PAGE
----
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Our Chairman, David Clayton, compares buying, building and partnering for a product solution

David is Chairman of the Board at Cryoserver and Solar Archive. The business is owned privately by three individuals and he owns the largest and controlling stake. He’s also Non-Executive Chairman of the Board of SDL plc, a public quoted, UK-headquartered language technology, translation and content management business. SDL is a global company with offices in 40 countries and 4,500 employees.

When I was an equity analyst at Credit Suisse in the 90s there was a very clear bifurcation in terms of market value between publicly-quoted software companies and IT Services companies.

Whilst Software companies would trade on sales multiples of 3-6 times, IT services companies would be lucky to achieve a sales multiple of 2 times. This was largely a function of two factors: profitability and recurring revenue.

Where value lay

Software companies were able to achieve EBIT margins in excess of 30%. They also benefitted from very secure support and maintenance revenues.

On the other hand, IT Services companies would do well to achieve double digit EBIT margins and would have to win each new contract from scratch.

Whilst it was often the case that the most embedded customer relationships lay with the IT Services provider, the market saw greatest value in the Intellectual Property owning Softwar

Where value now lies

Roll the clock forward twenty years and many things have changed. The impact of Software as a Service has supercharged those software companies capable of delivering single instance, multi-tenant solutions to enterprise customers.

Those businesses such as Salesforce.com and Workday are the product of the new millennium. They often trade on sales multiples in excess of 10 times.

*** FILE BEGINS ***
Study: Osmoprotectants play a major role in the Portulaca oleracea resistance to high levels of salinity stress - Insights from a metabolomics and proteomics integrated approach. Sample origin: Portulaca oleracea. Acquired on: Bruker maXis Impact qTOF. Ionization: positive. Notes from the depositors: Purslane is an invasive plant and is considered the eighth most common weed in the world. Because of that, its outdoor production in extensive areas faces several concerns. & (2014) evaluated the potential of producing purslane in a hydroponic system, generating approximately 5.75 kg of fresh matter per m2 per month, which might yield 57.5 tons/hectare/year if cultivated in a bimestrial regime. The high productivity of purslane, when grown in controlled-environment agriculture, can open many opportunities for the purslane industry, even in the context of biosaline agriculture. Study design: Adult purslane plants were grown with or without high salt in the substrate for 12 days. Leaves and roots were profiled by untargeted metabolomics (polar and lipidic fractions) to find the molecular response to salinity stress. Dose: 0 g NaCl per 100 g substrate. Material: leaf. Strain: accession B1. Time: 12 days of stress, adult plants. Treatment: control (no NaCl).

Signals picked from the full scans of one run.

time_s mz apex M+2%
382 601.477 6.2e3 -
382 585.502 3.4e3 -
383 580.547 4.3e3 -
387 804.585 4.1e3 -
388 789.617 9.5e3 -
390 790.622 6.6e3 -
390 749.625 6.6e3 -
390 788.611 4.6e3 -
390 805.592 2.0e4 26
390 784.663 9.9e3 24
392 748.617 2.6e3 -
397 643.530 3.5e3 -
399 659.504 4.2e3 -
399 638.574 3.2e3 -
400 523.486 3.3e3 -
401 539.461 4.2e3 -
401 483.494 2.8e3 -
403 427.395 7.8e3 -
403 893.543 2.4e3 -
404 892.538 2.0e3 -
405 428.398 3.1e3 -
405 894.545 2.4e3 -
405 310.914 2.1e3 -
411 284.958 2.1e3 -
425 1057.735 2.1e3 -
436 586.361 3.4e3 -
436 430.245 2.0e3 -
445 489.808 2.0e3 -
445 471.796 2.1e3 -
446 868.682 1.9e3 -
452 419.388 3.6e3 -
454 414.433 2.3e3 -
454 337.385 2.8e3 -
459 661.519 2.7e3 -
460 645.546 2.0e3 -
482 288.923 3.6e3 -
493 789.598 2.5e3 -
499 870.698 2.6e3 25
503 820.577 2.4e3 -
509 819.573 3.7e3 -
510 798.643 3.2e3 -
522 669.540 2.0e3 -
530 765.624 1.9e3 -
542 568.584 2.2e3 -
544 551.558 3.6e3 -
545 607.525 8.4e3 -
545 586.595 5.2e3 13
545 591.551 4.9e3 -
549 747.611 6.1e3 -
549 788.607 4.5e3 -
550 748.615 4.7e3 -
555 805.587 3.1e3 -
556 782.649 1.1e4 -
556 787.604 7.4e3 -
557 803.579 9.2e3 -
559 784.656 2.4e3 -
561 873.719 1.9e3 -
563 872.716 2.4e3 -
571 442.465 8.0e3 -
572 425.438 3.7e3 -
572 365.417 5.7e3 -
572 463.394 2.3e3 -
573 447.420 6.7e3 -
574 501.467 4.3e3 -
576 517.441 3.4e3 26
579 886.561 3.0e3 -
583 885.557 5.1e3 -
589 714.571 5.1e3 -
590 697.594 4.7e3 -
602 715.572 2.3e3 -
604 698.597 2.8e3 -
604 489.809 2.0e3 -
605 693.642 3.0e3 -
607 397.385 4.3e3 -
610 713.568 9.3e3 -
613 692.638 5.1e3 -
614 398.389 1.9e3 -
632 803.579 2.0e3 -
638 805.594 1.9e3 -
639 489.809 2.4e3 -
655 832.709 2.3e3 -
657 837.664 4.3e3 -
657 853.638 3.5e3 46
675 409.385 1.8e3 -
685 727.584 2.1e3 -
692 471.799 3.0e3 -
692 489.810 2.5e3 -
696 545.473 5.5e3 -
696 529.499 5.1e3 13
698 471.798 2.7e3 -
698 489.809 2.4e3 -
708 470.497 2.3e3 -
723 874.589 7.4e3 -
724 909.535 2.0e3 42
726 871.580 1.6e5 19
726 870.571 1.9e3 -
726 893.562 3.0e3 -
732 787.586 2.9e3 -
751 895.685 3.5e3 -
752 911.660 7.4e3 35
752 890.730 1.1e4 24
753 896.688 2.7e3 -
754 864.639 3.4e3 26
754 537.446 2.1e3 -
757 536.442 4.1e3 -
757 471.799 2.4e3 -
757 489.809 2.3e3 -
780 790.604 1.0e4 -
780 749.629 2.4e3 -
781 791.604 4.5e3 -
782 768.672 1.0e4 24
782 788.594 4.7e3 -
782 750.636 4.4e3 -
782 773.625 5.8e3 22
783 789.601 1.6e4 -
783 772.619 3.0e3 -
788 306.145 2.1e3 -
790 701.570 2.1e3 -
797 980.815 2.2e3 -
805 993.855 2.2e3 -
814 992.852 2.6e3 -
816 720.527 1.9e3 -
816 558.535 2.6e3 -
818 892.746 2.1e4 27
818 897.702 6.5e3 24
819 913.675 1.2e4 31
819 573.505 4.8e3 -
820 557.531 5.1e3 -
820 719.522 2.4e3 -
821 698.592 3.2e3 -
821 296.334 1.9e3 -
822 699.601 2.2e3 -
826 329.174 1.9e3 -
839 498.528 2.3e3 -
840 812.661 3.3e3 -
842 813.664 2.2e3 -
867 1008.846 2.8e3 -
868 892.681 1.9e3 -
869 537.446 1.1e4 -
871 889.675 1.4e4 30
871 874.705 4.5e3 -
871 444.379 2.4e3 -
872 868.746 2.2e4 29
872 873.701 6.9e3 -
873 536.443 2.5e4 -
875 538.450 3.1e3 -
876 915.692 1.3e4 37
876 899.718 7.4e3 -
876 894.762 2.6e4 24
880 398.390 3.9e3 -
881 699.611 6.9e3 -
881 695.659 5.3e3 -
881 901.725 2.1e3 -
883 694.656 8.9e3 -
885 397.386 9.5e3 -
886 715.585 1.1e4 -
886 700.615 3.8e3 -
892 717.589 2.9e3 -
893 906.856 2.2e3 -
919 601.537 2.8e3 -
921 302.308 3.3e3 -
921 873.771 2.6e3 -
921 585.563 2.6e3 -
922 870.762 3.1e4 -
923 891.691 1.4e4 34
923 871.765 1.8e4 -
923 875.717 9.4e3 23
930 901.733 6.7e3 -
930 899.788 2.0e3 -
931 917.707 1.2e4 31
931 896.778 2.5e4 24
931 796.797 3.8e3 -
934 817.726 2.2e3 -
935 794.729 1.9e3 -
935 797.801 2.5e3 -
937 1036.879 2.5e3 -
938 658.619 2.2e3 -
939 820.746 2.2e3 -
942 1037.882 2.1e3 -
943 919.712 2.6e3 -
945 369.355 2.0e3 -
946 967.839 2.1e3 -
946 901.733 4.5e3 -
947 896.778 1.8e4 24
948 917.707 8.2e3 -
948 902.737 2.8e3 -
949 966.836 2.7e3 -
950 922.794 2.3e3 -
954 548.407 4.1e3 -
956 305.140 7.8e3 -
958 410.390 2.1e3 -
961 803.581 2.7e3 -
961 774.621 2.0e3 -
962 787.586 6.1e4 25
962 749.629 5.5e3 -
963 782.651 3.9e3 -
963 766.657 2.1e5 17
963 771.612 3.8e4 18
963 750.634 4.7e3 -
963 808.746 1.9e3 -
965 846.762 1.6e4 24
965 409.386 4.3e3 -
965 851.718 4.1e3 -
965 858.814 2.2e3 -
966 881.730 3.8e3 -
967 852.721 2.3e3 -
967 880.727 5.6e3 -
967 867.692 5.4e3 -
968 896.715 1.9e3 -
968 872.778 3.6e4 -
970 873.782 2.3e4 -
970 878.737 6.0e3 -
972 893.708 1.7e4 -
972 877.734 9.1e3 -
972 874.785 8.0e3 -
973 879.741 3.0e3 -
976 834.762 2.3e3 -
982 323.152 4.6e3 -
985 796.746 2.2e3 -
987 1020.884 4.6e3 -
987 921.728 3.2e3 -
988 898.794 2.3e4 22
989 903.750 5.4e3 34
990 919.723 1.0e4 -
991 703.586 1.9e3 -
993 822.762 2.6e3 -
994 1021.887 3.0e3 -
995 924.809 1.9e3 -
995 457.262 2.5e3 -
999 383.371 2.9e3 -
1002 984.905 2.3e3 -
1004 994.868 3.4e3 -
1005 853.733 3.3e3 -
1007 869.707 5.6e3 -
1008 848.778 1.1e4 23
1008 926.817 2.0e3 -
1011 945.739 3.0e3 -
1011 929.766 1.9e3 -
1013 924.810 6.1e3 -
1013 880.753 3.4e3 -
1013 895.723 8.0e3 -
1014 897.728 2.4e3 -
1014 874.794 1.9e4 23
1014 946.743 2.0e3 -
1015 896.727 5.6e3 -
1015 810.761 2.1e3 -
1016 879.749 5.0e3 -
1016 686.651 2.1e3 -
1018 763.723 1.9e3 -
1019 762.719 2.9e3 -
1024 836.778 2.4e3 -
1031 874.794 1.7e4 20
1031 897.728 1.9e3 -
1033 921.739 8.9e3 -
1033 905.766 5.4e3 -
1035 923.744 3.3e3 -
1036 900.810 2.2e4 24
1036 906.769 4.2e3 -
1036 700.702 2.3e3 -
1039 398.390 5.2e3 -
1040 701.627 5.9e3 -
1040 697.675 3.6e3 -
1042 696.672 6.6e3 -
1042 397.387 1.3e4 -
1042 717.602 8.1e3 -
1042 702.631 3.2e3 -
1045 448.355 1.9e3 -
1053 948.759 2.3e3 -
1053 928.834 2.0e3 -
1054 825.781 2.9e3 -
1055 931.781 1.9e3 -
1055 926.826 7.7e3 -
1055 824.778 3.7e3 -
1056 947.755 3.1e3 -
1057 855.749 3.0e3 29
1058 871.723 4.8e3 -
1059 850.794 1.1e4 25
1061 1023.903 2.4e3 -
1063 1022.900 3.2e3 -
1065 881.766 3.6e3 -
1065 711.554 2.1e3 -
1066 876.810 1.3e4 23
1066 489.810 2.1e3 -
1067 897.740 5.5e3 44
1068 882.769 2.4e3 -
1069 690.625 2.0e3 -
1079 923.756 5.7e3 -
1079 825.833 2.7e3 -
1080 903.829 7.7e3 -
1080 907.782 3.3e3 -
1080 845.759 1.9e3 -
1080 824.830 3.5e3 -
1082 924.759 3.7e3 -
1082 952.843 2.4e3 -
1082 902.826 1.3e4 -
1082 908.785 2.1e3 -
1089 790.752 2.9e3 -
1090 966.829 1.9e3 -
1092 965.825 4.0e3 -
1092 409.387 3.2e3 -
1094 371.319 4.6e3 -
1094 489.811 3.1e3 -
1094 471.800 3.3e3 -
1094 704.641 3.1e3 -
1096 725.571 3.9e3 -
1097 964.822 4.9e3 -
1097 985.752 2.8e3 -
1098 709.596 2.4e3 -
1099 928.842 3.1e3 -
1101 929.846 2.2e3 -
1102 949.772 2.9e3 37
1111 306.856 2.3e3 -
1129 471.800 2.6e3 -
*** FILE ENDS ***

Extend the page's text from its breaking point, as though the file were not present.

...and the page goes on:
Enterprise software companies that are stuck in the perpetual licence fee world are now trading on multiples of 2 or 3 times recurring revenue. This is because the value is perceived to lie in their installed base, which is declining faster than they are able to acquire new customers.

There’s been just as much change in the world of service delivery. This market has segmented into software implementation businesses, hosting businesses, managed service providers and managed security service provider.

Services growing in value

The speed at which the corporate world is migrating its infrastructure to the cloud has offered very significant growth opportunities for service companies. Many of those providers, such as Rackspace, Claranet, Interserve, Symantec and Trustwave, have been able to deliver revenue growth in the high teens and been valued by the market accordingly.

Analysts are increasingly valuing the ability to deliver complete solutions to customers above the ownership of intellectual property. They see particular value in the established customer relationships and in the strength of the services sales model. This is because customers want to outsource responsibility for delivery to a services partner, rather than to the IP owner. From a customer’s perspective, they are far more in the business of contracting with solution providers, rather than product companies.

Of course, to be credible as a solution provider, the services company has to be able to demonstrate the appropriate product knowledge and delivery capability. Also, to be credible, the services company needs to specialise, whether that is within a particular solution category or vertical market segment.

In my next post, I’ll tell you why I think service providers will be better off partnering with product developers rather than buying or building. Stay tuned for next week.